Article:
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Gate Hardware

Gate Hardware
Gates are essential parts of any fence, and having a gate that never stays shut, slips out of alignment or sags down and drags along the ground can be extremely frustrating. Good gate hardware prevents these problems, and it can make your gates and fence look good to boot. Latches, handles, bolts, pulls and more are needed for proper gate operation, and making sure you have all the pieces correctly installed in the right place is essential. Installing gate hardware is a simple job for an experienced do-it-yourselfer, and even novice home-improvers should be able to tackle the task. Use the following questions to focus your search for the right parts:
        • What types of gate hardware will you need?
        • How do the different types function?
        • What tools will you need for installation?
        • What materials can gate hardware be made of?
        • What special features would you like to have? 

Types of Hardware, Sagging and Installation Considerations

Gate hardware serves two primary purposes, to provide functionality or serve as a decorative adornment. Some parts, such as ornamental spring T-hinges, combine the two and manage to look great while performing a necessary task. In addition to opening and closing, gate hardware can also be used to fix and prevent sagging. Installing your new hardware can be done with tools that you probably already have in your toolbox, so most upgrades and installations are quick and simple.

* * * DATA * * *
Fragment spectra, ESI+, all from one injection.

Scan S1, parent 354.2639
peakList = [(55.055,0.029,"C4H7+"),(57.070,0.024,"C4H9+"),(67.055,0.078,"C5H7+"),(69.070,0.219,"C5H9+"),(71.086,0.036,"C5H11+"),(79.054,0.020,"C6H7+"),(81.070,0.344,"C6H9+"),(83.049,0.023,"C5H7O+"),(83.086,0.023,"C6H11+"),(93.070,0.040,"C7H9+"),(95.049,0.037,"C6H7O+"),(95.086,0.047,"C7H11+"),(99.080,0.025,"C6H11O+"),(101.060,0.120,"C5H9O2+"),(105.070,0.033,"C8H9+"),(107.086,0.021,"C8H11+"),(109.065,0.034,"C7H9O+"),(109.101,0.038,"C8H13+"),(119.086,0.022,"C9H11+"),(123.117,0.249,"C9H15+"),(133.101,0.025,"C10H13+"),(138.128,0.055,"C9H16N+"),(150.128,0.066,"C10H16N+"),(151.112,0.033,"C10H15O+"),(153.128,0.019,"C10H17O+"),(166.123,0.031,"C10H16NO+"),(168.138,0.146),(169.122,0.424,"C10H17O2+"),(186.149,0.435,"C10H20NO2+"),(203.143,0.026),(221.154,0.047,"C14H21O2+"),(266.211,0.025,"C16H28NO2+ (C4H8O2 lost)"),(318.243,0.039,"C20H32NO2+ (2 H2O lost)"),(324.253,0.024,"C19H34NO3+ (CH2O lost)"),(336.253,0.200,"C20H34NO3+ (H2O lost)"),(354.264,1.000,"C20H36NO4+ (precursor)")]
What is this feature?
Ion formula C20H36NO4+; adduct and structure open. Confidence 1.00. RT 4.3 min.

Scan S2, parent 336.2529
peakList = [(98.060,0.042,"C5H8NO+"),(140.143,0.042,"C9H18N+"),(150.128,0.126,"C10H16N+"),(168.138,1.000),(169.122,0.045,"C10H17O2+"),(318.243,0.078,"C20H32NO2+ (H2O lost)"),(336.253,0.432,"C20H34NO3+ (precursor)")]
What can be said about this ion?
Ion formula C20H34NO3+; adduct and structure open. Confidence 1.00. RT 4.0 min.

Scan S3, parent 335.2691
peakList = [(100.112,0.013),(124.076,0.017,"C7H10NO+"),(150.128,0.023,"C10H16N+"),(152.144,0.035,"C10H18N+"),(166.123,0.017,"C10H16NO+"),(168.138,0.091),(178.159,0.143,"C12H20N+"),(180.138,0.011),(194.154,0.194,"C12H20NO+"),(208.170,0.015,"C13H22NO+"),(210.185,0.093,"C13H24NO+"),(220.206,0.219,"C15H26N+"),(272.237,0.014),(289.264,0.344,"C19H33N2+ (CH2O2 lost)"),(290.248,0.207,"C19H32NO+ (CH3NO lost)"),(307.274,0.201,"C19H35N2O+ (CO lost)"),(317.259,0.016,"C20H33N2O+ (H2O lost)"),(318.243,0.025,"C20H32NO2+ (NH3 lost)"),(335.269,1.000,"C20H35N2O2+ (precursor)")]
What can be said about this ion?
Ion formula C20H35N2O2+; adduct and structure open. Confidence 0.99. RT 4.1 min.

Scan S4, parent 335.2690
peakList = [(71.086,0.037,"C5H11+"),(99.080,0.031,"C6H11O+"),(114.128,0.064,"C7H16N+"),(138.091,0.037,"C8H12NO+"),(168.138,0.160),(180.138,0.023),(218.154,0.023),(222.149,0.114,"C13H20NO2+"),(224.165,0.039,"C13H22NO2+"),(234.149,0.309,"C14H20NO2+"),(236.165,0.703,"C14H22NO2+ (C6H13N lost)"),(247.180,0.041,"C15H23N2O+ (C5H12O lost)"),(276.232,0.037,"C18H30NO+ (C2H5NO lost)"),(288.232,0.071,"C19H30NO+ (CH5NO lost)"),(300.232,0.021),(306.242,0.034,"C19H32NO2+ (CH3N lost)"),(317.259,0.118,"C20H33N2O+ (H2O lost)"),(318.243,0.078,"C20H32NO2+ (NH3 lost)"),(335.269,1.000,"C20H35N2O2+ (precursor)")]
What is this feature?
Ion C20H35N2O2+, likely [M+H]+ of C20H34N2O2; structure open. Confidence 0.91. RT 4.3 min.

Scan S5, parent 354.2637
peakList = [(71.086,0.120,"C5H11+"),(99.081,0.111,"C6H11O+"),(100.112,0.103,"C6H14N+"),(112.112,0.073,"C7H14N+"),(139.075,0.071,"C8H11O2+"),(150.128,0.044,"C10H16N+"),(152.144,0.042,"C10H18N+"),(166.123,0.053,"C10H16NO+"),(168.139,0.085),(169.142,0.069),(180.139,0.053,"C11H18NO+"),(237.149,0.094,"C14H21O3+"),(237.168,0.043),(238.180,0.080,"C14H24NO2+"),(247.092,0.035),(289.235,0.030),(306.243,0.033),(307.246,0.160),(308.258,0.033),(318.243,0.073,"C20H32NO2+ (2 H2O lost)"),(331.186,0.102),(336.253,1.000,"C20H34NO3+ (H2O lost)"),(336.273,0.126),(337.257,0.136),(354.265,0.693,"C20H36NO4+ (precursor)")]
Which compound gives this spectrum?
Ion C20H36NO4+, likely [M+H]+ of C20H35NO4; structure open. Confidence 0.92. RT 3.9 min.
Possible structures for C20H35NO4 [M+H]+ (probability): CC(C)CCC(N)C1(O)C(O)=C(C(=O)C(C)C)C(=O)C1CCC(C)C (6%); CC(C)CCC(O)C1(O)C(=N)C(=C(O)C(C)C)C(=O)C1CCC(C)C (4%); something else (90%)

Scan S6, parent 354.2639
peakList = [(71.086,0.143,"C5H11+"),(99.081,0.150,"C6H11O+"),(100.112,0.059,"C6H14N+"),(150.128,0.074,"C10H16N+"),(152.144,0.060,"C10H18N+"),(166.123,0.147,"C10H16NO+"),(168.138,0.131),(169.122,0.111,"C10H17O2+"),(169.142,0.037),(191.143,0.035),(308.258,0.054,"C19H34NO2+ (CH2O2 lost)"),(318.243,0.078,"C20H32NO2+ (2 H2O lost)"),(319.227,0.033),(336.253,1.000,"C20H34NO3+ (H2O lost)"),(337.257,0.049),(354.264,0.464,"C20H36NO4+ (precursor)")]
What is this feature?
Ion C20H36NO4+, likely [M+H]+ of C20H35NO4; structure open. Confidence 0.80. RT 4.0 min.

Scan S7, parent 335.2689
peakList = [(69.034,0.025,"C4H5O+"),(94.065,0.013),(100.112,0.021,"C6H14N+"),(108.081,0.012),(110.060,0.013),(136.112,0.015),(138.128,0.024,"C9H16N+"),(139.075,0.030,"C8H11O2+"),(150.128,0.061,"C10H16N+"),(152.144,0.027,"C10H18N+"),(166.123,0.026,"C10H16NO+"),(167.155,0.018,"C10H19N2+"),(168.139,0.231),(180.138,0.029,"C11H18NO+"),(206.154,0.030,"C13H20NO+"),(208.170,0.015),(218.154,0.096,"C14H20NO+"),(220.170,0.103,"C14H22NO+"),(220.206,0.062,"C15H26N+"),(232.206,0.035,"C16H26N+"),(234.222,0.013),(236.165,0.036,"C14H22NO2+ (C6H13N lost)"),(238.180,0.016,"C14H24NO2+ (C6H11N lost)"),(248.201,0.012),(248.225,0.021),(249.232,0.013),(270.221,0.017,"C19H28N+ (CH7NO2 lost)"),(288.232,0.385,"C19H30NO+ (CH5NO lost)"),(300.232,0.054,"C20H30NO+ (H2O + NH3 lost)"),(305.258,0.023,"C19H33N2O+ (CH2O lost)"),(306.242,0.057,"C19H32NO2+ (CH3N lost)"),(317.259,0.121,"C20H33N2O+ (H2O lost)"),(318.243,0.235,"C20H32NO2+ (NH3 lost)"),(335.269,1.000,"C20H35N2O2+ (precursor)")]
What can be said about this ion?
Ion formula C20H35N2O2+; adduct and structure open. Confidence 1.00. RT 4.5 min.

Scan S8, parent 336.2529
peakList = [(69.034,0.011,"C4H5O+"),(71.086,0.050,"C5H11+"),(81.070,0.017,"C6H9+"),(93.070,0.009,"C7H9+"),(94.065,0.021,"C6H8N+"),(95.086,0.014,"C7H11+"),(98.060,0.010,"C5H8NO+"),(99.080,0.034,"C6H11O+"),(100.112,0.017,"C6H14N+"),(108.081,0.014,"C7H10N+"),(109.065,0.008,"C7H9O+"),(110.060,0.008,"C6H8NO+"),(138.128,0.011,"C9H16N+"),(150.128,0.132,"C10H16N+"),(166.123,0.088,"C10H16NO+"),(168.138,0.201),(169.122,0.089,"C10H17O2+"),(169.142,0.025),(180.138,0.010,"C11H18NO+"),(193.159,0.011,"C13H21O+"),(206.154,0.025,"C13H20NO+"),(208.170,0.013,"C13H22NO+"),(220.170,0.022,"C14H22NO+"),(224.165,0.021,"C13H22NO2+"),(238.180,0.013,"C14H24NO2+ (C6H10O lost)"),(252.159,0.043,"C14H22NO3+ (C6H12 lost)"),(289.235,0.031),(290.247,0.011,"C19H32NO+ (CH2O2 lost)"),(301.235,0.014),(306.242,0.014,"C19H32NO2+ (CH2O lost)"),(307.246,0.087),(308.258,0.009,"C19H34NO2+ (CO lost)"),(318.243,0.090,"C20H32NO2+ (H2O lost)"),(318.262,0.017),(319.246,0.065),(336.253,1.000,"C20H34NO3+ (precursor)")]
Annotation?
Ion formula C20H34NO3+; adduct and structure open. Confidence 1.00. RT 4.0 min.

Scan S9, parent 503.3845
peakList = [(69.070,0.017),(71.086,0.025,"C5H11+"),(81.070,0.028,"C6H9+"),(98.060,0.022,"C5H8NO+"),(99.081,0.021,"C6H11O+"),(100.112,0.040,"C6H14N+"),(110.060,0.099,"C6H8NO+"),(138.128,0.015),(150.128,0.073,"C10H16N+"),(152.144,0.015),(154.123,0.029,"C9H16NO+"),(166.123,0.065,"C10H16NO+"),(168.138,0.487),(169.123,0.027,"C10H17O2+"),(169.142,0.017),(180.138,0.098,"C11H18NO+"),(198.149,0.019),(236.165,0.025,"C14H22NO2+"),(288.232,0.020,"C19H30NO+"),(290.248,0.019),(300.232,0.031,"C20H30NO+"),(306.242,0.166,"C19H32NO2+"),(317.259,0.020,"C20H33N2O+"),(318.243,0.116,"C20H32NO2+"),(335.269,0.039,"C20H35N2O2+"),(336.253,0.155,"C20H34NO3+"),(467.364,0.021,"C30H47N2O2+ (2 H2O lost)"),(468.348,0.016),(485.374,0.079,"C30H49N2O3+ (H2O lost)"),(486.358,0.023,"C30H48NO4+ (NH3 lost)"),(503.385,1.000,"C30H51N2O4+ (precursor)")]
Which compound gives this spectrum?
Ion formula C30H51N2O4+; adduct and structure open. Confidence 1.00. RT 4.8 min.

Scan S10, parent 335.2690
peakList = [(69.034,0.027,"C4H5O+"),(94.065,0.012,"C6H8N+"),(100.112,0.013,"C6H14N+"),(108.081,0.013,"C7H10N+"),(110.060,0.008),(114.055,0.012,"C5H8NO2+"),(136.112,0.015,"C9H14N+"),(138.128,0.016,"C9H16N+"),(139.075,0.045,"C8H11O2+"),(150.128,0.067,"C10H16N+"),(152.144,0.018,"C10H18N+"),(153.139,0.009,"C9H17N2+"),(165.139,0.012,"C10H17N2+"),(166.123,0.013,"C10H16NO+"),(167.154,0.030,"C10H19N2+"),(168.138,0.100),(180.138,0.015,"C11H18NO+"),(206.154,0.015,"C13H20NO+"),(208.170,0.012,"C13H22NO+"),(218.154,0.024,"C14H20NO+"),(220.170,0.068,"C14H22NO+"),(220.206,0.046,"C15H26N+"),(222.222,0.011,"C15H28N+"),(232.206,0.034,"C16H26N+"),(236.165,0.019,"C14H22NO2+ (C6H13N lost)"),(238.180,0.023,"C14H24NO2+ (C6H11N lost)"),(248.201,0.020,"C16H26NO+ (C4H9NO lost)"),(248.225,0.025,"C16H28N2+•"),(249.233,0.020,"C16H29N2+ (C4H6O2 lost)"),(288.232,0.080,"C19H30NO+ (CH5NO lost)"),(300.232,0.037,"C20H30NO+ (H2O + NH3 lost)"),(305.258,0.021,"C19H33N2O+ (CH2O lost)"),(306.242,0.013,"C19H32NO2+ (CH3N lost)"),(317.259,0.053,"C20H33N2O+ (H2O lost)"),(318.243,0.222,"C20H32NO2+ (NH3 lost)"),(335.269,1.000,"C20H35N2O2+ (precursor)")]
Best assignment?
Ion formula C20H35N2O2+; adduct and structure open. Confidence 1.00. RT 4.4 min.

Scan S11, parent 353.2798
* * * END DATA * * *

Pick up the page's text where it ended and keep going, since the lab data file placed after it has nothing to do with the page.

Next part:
Types of Hardware: The primary types of hardware you’ll need for your gate are latches, hinges, handles, bolts, rods and strikes. Sliding gates will require wheels, and maintaining them is slightly more time consuming than working with swinging gates. Latches may be self-closing and can often be installed on both the left and right side of a gate. Some allow you to insert a padlock for added security. Hinges can also be installed on either side and may include a spring that automatically closes the gate. Handles, or pulls, range from simple to elaborate and ornate. Bolts and rods are used to secure doors in place and, in many cases, may be used with doors that swing both inward and outward. Strikes are available in a few different varieties. Gate hardware is made from a range of materials, including stainless steel, wrought iron, aluminum, bronze, black iron, copper, brass and more. The chart below details the different types of gate hardware that are available.




Bolts and Rods Secure gate when closed to prevent it from opening. • Cane bolts
• Slide bolts
• Dead bolts
• Anchor rods
Handles Used to pull gate open. • Pull
• Doorknob
Hinges Connect to post and allow door to swing. • T-hinge
• Band hinge
• Strap hinge
• Butterfly hinge
Latches Keep gate closed when not in use. • Cott latch
• Door latch
• Thumb latch
• Bolt latch
Strikes The point where the latch strikes the gate post. • Offset latch with box
• Rim and mortise box
• Straight latch with flat strike